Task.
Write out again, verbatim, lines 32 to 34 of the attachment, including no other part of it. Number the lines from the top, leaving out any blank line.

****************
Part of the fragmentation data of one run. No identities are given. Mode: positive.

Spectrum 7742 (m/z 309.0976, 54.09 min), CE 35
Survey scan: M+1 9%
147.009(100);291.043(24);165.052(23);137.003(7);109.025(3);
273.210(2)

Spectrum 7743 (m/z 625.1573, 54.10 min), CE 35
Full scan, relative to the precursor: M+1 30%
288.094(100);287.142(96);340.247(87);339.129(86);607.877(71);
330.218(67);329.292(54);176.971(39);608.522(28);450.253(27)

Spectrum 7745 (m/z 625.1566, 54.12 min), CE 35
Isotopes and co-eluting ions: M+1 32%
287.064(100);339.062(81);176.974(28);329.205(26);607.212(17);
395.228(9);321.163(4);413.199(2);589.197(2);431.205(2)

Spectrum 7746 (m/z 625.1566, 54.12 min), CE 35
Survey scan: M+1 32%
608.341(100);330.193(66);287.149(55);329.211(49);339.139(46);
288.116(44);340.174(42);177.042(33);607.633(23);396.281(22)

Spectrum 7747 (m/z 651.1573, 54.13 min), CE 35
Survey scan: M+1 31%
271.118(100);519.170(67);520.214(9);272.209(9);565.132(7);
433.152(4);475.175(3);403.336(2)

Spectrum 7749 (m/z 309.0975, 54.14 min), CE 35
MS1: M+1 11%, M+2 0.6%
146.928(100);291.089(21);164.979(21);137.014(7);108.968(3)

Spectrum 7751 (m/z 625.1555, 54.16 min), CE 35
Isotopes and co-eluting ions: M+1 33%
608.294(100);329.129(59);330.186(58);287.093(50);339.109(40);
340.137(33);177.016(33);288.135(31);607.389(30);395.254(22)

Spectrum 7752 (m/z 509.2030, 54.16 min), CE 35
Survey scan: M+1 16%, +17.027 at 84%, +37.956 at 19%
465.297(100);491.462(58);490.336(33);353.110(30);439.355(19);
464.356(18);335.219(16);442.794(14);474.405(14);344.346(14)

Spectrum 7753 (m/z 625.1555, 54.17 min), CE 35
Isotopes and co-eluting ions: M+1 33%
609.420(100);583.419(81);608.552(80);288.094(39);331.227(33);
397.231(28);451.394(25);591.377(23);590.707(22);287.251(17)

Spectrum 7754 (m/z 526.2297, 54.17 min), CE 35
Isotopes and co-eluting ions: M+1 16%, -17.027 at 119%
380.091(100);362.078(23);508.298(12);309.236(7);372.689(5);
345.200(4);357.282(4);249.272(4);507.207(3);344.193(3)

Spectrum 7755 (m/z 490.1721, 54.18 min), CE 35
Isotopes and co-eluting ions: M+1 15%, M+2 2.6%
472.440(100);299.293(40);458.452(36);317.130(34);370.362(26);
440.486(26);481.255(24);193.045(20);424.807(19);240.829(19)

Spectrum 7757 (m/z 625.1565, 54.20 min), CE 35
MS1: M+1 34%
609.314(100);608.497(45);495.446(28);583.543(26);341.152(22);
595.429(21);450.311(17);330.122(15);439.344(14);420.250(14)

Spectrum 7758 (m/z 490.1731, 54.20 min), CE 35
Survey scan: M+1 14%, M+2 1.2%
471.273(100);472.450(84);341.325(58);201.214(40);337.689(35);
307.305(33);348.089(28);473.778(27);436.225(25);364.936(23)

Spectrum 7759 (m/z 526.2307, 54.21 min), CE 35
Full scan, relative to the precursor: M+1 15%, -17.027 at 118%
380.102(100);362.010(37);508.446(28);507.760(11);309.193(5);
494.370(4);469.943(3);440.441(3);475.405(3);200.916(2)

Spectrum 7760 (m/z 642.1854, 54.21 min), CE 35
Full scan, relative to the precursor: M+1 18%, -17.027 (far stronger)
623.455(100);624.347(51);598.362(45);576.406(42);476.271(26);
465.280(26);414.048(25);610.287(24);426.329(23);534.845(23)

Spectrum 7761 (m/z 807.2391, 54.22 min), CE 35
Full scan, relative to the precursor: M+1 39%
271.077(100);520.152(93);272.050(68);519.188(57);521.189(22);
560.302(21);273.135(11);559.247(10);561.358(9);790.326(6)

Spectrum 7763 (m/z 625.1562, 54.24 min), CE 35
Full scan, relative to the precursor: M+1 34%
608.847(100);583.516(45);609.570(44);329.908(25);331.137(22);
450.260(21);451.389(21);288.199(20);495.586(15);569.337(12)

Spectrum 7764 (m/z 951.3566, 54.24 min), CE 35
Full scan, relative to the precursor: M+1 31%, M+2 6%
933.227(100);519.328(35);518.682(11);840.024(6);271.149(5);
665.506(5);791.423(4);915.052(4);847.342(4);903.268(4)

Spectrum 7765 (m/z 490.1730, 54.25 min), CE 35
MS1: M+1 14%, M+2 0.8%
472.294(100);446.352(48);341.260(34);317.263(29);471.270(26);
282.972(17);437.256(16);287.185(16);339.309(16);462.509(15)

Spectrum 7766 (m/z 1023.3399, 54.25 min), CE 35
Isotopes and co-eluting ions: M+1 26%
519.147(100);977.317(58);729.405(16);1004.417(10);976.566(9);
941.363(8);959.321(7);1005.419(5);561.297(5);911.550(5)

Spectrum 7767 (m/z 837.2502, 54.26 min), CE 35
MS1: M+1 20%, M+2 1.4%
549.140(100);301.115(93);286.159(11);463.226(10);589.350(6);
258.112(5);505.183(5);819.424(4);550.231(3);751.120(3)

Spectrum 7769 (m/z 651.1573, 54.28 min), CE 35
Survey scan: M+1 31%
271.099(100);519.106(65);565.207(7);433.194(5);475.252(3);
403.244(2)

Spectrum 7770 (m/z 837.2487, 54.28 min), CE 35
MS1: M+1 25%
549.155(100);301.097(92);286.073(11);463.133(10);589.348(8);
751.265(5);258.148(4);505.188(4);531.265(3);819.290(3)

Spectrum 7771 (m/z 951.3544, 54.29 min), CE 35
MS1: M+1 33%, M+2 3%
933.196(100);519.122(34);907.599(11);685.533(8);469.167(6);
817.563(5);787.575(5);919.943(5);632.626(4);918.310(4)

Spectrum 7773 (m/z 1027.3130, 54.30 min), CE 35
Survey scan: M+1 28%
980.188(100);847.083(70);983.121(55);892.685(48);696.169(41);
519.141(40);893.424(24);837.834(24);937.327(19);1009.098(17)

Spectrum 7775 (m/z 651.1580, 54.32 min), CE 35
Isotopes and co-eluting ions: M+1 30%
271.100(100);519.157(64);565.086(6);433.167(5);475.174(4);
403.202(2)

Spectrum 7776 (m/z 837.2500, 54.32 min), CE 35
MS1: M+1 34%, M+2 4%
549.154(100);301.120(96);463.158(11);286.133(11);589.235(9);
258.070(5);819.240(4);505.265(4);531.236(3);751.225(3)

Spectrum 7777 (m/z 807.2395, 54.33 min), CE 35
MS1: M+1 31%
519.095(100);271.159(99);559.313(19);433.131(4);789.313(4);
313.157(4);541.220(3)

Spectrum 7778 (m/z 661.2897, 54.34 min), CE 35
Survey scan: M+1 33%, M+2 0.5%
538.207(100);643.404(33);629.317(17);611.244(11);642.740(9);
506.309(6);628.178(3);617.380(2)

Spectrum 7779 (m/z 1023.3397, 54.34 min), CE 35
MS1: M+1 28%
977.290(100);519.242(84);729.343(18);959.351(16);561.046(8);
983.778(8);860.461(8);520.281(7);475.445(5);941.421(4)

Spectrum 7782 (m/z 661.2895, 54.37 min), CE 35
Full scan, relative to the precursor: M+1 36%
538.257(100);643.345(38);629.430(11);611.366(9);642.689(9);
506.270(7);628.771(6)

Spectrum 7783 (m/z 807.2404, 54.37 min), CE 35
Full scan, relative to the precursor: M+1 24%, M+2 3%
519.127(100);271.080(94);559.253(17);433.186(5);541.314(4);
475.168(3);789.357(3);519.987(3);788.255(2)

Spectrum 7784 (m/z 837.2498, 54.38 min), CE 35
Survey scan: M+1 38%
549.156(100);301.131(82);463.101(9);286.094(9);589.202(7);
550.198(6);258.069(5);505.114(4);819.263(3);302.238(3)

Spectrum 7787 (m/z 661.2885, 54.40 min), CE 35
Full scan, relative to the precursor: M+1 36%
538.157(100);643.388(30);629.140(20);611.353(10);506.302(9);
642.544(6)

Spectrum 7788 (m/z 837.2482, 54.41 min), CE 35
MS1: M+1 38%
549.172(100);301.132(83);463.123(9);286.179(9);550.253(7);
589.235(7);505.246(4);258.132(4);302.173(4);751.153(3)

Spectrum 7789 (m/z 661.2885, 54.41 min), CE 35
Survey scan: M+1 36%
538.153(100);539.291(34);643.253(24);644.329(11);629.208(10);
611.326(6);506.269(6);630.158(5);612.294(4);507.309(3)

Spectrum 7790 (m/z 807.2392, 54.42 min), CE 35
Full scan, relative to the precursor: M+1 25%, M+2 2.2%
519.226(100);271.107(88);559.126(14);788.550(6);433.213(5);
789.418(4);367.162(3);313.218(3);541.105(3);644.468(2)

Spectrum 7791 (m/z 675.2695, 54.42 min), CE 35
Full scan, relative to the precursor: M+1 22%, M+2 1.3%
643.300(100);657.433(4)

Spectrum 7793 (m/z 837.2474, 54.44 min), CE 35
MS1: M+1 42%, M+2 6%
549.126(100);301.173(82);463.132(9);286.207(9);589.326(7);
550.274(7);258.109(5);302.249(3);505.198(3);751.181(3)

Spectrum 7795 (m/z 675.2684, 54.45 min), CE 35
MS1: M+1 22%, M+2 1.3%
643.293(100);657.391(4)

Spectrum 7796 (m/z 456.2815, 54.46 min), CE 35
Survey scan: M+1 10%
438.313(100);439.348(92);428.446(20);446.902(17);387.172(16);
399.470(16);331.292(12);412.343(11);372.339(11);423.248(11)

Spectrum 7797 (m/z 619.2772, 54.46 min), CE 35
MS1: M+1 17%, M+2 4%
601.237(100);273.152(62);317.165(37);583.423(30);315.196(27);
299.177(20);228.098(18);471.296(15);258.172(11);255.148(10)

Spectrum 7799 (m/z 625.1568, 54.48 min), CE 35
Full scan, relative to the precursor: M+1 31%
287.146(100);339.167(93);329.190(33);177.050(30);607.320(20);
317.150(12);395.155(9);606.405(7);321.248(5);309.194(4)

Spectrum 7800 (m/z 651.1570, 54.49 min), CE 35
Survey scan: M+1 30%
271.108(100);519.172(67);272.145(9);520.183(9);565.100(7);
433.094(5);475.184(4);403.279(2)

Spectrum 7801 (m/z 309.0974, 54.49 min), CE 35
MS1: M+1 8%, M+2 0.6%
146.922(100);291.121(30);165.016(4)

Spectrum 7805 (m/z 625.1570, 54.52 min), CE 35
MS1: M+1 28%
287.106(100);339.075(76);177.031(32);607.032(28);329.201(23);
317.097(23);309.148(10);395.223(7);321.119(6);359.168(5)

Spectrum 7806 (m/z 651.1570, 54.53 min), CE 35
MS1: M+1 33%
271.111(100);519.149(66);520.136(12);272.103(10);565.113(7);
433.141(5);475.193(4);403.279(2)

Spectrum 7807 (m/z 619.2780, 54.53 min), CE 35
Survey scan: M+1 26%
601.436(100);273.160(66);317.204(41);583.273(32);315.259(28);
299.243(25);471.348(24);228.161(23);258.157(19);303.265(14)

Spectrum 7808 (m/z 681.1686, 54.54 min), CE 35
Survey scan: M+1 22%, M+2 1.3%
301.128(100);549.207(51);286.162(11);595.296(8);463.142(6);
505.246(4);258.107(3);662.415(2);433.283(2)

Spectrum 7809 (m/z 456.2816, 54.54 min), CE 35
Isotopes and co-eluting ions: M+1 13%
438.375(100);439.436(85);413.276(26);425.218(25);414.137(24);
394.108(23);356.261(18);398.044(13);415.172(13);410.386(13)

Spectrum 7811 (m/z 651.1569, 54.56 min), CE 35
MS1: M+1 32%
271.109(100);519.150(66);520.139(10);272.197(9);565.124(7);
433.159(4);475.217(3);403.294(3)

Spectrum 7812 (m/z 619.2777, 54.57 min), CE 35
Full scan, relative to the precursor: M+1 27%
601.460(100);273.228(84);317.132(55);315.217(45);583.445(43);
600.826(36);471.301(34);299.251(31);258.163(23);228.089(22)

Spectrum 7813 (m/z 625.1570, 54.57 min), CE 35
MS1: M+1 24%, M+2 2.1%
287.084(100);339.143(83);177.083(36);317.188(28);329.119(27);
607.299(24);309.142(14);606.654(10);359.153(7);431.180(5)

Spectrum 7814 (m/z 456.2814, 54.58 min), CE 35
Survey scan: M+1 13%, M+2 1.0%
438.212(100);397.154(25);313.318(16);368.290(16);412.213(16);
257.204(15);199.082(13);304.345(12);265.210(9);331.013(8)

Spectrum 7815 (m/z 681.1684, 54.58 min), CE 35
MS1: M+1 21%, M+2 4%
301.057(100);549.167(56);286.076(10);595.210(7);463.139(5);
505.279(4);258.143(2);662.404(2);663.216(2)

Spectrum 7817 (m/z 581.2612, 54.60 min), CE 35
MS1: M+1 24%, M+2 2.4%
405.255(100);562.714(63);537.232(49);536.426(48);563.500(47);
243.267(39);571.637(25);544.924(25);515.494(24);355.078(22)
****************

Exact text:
464.356(18);335.219(16);442.794(14);474.405(14);344.346(14)

Spectrum 7753 (m/z 625.1555, 54.17 min), CE 35
Isotopes and co-eluting ions: M+1 33%